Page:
ASIAN FILM FEST TAKES UP THE SWORD — AND THE TEACUP
And the films of revered Russian director Andrei Tarkovsky get the spotlight at TIFF Cinematheque
Reel Asian: One can only hope that U.S. President Trump’s recent reference to Japan as “a country of samurai warriors” was a subtle indication of his deep appreciation for movies full of thrilling swordfights between tough guys in robes and top knots. In any case, this noble genre is among the offerings at this year’s Reel Asian International Film Festival. Presenting a wide array of new features, shorts and docs by filmmakers in Asia and throughout the Asian diaspora, the festival runs to Nov. 18 at venues downtown and in North York. Devotees of samurai cinema can savour the Toronto premiere of Blade of the
Immortal, the mayhem-filled 100th feature by the ultra-prolific Japanese director Takashi Miike — it screens Thursday at the Japanese Canadian Cultural Centre. If you’re looking for more swordplay, the Chinese thriller Brotherhood of Blades II: The Infernal Battlefield is on Saturday at TIFF Bell Lightbox.
Of course, Reel Asian’s slate contains much more besides action fare. Doc selections include Masala Chai (Saturday at Innis Town Hall), a portrait of five tea makers in very different regions of India, and My
Dear Art (Monday at Lightbox), a look at the artists and collectors who’ve fuelled the boom for contemporary Chinese art. The lineup of comedies range from Jesus Is Dead (Saturday at Lightbox), a bawdy road movie that essentially transplants
Little Miss Sunshine to the Filipino countryside, and Stand Up Man, about an aspiring Korean-Canadian comedian who gets stuck running his parents’ sushi restaurant in Windsor. The latter, a first feature by Toronto’s Aram Collier, plays its local premiere on Nov. 17 at the Isabel Bader Theatre. Reel Asian runs to Nov. 18. European Union Film Festival: Always a favourite of budgetconscious movie buffs due to its bounty of offerings and free admis- sion, the European Union Film Festival is back at the Royal with a twoweek slate of recent features from 28 countries. Thankfully, Brexit has yet to affect the U.K.’s participation, which is good news for would-be viewers of Adult Life Skills, a British comedy that won two awards at the Tribeca festival last year and plays here Sunday. Other prizewinners include Little Wing (Tuesday), a Finnish drama about a 12-year-old who hits the road in search of her father, and Saint George (Nov. 17), a Portuguese feature about a boxer who gets pulled into a life of crime. The festival wraps up on Nov. 23 with the North American premiere of The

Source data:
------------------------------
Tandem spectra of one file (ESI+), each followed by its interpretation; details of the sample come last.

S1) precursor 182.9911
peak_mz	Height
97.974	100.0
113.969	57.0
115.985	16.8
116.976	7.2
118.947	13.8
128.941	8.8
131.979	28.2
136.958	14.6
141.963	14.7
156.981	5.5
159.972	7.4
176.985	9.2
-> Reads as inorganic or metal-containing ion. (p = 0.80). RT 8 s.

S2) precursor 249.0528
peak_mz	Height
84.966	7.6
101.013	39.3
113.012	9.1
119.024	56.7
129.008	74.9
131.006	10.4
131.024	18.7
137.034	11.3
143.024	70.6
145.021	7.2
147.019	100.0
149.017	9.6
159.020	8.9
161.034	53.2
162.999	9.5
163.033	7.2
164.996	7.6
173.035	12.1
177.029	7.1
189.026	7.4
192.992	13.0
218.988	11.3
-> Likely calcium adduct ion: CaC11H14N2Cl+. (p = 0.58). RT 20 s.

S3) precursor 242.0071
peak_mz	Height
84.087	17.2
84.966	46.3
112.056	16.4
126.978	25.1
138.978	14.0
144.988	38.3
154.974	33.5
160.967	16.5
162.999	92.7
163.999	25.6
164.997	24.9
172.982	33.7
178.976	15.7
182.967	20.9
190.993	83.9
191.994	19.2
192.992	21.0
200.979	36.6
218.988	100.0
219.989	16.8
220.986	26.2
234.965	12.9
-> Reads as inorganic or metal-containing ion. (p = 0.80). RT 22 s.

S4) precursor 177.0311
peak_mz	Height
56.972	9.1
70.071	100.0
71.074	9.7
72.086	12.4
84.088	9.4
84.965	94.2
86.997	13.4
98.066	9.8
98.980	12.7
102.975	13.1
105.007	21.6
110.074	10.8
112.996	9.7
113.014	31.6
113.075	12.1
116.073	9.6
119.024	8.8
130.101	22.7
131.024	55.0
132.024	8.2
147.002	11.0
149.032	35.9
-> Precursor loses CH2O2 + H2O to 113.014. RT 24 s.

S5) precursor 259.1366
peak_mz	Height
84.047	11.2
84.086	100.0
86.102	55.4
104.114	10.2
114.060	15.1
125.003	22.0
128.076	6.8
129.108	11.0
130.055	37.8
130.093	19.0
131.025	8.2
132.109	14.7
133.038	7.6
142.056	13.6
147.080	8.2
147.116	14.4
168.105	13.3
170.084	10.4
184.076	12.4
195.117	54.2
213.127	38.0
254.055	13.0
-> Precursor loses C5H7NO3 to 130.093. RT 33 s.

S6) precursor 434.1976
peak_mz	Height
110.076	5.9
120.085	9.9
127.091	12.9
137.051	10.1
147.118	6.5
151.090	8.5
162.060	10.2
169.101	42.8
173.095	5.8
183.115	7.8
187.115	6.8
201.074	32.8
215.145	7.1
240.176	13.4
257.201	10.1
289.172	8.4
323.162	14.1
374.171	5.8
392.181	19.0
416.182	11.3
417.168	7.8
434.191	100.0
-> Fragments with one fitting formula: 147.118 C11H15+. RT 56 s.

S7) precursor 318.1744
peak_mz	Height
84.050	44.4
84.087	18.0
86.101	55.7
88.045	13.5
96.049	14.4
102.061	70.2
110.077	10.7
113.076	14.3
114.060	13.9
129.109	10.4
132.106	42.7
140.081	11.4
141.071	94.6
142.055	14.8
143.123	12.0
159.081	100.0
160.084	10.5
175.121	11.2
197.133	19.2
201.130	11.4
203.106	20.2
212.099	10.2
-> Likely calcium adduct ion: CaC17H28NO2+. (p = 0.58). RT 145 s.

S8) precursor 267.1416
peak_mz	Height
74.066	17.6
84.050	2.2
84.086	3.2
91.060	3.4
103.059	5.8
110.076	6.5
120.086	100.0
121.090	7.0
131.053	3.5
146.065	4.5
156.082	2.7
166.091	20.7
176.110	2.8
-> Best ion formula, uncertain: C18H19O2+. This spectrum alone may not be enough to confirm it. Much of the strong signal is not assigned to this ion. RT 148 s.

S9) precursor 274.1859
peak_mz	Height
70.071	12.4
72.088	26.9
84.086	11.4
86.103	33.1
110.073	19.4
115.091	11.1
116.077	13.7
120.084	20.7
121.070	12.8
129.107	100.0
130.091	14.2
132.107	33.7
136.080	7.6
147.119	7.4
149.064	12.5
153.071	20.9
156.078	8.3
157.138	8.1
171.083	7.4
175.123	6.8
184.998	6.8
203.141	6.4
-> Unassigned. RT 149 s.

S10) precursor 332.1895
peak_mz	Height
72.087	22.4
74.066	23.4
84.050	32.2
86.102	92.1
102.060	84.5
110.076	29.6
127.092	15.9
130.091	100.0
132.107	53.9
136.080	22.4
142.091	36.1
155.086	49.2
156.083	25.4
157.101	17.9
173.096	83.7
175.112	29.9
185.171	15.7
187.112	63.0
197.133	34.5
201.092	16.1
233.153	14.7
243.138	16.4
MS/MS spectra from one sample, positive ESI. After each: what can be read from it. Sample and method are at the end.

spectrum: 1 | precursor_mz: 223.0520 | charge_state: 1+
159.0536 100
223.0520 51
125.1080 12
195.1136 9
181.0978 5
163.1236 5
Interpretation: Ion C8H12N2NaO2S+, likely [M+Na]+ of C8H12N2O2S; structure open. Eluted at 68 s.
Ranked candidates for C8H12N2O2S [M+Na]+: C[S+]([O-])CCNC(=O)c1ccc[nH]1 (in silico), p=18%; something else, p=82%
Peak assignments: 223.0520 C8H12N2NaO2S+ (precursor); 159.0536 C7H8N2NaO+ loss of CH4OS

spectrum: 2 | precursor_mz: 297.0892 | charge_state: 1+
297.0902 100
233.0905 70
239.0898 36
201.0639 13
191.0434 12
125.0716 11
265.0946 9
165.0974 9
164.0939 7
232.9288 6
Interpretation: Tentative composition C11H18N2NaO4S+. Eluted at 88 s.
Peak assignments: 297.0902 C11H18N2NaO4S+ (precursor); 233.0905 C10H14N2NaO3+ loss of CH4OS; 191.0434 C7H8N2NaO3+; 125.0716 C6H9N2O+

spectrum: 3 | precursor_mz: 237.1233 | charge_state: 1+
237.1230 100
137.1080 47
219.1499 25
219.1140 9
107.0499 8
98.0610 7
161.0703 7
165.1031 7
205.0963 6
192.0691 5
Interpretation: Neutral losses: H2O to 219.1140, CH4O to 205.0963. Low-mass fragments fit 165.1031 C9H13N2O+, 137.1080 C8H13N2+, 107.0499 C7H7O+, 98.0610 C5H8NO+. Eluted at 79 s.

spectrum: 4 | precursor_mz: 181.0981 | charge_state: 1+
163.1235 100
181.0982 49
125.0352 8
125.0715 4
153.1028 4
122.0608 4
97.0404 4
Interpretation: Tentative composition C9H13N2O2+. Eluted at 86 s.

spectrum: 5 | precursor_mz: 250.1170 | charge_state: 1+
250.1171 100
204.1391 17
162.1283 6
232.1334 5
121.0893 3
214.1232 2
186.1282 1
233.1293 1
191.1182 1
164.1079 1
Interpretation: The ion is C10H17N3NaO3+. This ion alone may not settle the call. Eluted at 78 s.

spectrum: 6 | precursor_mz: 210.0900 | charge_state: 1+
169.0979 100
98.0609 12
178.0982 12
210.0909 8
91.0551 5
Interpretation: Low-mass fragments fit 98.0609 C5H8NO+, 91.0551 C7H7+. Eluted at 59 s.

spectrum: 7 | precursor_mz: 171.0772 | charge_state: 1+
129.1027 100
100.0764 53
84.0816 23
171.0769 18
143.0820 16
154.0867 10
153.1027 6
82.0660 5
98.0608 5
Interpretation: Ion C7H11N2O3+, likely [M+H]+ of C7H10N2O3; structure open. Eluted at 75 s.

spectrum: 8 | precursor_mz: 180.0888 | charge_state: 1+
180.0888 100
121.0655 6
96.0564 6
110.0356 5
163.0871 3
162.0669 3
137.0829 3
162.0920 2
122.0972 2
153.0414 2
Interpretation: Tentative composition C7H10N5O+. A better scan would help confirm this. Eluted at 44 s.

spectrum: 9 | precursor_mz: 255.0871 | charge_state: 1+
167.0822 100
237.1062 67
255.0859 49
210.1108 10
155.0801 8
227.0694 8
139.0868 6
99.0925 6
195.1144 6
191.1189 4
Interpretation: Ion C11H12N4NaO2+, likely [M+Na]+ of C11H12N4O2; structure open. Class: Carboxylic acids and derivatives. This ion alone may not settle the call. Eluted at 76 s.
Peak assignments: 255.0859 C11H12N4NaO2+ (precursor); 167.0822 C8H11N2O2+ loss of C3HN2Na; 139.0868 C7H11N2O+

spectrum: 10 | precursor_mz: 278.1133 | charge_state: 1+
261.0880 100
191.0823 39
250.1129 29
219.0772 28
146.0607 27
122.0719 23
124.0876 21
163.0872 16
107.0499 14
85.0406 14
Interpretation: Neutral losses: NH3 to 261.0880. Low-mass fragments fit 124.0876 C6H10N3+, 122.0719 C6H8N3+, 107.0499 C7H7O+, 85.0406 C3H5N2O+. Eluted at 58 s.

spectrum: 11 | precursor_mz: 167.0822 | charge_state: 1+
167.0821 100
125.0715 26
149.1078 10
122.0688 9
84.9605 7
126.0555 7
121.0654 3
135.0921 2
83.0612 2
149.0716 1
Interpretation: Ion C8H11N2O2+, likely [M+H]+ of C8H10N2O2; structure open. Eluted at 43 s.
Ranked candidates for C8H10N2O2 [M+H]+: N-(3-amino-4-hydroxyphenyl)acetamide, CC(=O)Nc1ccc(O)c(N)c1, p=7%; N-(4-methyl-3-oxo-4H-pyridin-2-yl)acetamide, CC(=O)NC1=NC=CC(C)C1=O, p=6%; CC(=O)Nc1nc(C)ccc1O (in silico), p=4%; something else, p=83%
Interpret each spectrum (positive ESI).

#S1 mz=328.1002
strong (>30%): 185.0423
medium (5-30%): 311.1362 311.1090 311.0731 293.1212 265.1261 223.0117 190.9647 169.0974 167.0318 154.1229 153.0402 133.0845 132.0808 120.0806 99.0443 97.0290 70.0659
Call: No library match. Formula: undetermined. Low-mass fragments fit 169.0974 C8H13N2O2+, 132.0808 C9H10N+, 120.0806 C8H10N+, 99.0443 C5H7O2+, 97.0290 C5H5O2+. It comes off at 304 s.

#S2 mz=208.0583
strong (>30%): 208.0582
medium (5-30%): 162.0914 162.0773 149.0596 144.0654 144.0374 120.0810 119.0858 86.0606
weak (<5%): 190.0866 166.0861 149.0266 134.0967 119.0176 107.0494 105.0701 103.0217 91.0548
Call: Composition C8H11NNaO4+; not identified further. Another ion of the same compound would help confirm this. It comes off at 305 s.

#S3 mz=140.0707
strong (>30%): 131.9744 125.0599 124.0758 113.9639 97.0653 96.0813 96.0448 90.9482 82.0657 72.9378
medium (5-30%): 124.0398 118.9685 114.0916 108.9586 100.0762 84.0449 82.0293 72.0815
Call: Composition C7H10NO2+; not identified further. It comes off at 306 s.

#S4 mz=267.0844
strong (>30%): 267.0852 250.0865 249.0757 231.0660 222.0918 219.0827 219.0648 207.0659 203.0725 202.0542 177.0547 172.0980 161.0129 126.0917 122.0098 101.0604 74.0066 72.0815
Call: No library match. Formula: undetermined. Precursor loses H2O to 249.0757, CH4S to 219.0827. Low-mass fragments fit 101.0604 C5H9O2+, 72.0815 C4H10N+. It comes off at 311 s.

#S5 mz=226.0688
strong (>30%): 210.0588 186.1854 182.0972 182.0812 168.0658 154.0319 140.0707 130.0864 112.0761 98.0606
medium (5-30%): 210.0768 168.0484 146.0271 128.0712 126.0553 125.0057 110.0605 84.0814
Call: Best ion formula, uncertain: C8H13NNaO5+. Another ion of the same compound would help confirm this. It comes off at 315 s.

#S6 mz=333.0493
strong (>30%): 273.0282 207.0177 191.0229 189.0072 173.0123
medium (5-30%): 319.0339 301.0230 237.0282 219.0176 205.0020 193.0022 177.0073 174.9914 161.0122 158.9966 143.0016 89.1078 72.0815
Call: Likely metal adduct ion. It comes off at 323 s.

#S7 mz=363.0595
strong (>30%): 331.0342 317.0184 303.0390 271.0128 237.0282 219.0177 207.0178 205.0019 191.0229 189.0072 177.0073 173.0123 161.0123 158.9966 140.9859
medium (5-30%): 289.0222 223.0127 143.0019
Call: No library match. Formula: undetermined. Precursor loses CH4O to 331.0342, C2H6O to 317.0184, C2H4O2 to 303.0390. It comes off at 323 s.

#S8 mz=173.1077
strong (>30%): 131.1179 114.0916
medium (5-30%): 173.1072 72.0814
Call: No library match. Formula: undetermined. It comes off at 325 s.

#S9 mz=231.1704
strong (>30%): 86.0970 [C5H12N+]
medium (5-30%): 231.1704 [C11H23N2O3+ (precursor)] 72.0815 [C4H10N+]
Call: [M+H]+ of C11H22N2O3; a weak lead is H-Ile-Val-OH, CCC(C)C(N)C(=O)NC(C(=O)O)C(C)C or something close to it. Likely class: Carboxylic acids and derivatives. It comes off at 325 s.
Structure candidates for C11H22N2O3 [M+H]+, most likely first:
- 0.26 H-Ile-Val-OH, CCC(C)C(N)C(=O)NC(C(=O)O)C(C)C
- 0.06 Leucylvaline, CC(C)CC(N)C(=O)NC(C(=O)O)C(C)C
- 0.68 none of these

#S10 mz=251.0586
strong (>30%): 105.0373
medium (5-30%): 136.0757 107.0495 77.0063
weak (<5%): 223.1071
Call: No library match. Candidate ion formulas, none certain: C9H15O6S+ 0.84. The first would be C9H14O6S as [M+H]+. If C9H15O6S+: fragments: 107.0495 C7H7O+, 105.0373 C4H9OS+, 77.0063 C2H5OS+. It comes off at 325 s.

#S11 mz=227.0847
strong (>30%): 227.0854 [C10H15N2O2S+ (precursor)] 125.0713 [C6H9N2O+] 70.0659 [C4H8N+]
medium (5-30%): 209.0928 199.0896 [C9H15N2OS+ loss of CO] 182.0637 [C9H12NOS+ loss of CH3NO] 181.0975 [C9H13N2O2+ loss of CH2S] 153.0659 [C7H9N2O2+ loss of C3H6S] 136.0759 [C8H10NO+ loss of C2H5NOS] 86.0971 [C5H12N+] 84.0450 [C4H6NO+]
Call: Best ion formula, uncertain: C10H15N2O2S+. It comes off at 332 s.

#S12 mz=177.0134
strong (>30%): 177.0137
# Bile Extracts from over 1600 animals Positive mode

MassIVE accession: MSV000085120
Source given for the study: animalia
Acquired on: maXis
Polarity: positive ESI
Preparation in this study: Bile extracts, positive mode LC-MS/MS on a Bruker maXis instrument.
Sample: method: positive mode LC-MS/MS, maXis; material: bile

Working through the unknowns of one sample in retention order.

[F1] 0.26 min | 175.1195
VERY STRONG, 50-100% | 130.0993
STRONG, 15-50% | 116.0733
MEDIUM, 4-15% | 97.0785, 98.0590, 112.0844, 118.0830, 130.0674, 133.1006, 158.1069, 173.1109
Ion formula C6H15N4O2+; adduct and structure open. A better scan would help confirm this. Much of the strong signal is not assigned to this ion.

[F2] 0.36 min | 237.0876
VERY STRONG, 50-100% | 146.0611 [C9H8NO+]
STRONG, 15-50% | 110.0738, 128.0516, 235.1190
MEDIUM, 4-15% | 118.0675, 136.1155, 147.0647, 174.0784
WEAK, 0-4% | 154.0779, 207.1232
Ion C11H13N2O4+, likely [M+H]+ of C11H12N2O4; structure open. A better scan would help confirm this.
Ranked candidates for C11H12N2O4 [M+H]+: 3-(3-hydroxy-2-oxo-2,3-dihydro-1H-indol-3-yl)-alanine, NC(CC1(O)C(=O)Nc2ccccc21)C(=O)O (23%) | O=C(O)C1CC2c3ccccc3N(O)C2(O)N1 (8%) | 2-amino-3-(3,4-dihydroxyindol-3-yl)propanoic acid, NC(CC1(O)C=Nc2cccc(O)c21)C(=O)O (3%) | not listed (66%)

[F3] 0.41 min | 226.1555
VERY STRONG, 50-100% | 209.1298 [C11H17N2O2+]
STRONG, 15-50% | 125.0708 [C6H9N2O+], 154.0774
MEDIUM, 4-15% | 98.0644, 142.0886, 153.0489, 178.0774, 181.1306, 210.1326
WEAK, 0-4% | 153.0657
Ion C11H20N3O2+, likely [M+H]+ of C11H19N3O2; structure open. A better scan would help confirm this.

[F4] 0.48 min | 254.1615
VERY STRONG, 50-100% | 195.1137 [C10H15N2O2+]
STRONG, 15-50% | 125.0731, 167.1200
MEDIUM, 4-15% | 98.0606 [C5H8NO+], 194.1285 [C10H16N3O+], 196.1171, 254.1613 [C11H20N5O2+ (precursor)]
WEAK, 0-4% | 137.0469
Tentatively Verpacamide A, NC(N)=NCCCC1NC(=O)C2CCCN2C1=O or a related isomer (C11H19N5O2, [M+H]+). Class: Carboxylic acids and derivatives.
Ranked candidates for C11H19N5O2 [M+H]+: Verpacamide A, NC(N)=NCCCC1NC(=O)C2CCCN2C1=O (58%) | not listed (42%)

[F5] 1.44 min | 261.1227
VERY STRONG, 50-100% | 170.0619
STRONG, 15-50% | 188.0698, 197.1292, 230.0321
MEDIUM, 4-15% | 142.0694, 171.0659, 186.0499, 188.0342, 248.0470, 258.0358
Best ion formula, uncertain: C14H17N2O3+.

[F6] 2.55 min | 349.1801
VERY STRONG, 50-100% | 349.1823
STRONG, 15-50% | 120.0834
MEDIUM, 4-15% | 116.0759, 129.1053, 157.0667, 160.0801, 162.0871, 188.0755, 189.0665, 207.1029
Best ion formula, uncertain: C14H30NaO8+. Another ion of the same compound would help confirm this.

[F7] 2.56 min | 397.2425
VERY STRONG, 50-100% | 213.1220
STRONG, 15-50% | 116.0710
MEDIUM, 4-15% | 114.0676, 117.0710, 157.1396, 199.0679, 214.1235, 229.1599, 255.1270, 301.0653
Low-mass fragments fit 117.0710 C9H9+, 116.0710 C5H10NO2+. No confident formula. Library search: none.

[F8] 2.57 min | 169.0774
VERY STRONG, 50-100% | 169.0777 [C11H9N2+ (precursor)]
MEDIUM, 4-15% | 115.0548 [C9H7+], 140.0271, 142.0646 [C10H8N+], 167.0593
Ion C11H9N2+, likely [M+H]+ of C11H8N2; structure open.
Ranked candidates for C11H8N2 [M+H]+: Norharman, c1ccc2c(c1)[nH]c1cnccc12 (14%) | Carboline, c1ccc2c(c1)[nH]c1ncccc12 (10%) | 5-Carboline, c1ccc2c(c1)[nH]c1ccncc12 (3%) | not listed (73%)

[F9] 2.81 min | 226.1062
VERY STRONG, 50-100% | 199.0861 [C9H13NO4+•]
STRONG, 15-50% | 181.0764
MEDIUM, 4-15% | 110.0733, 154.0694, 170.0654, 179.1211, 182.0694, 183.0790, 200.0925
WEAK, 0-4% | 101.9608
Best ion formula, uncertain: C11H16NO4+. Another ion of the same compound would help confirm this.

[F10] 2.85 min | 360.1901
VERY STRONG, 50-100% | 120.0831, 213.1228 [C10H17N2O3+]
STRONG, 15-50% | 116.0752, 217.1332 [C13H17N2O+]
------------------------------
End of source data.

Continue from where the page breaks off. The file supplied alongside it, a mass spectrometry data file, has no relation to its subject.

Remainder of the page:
Dissidents, a comedy about three
Estonians who flee the Soviet Union. Visit the EUFF’s website to reserve your free tickets. Andrei Tarkovsky retrospective: TIFF Cinematheque’s first retrospective in 15 years for one of world
cinema’s most revered figures, The Poetry of Apocalypse: The Films of
Andrei Tarkovsky provides an invaluable primer on the Russian director’s admirably austere, sometimes gloomy but often sublime body of work. At the heart of the series are limited runs of new digital restorations of Stalker and Solaris, the director’s two philosophically minded, pensively paced and massively influential forays into the realm of science fiction. More autobiographical in nature, The Mirror and The Sacrifice — which Tarkovsky finished shortly before his death in 1986 — are just as mesmerizing. The Poetry of Apocalypse runs at the Lightbox to Nov. 30. Gabriel and the Mountain + Infinity Baby: Opening in Toronto this weekend after a recent preview at the Brazil Film Fest, Gabriel and the Moun
tain is a Cannes prizewinner based on the story of a big-hearted young Brazilian who met a tragic fate while travelling in Africa. It opens at Famous Players Canada Square Friday. Opening the same night at Cineplex Yonge-Dundas, Infinity Baby is the latest off-kilter comedy by American indie director Bob Byington. Featuring a cast of reliably funny people like Nick Offerman, Megan Mullaly, Stephen Root and Martin Starr, the film imagines a near-future world in which breakthroughs in stem-cell research allow parents the option of having infants who do not age. As you might expect, such a scenario entails some complications.
The Toronto Film Society’s series at the Carlton takes a scintillating turn with the 1952 romantic thriller Macau and 1953’s Dangerous Crossing on Sunday.
A celebration of Armenian cinema, the Hamazkayin Toronto Pomegranate Film Festival runs Wednesday to Nov. 19.
The Regent Park Film Festival begins its three-day program with a set of amazing shorts by emerging women directors on Wednesday at Daniels Spectrum.
And sadly, after seven years of bringing some attention to all the festivals, series and one-off screenings that make Toronto’s cinematic ecosystem so unique, this column is turning off its klieg lights. Check the Star’s listings for more info on upcoming film events.
Blade of the Immortal is prolific director Takashi Miike’s 100th feature film.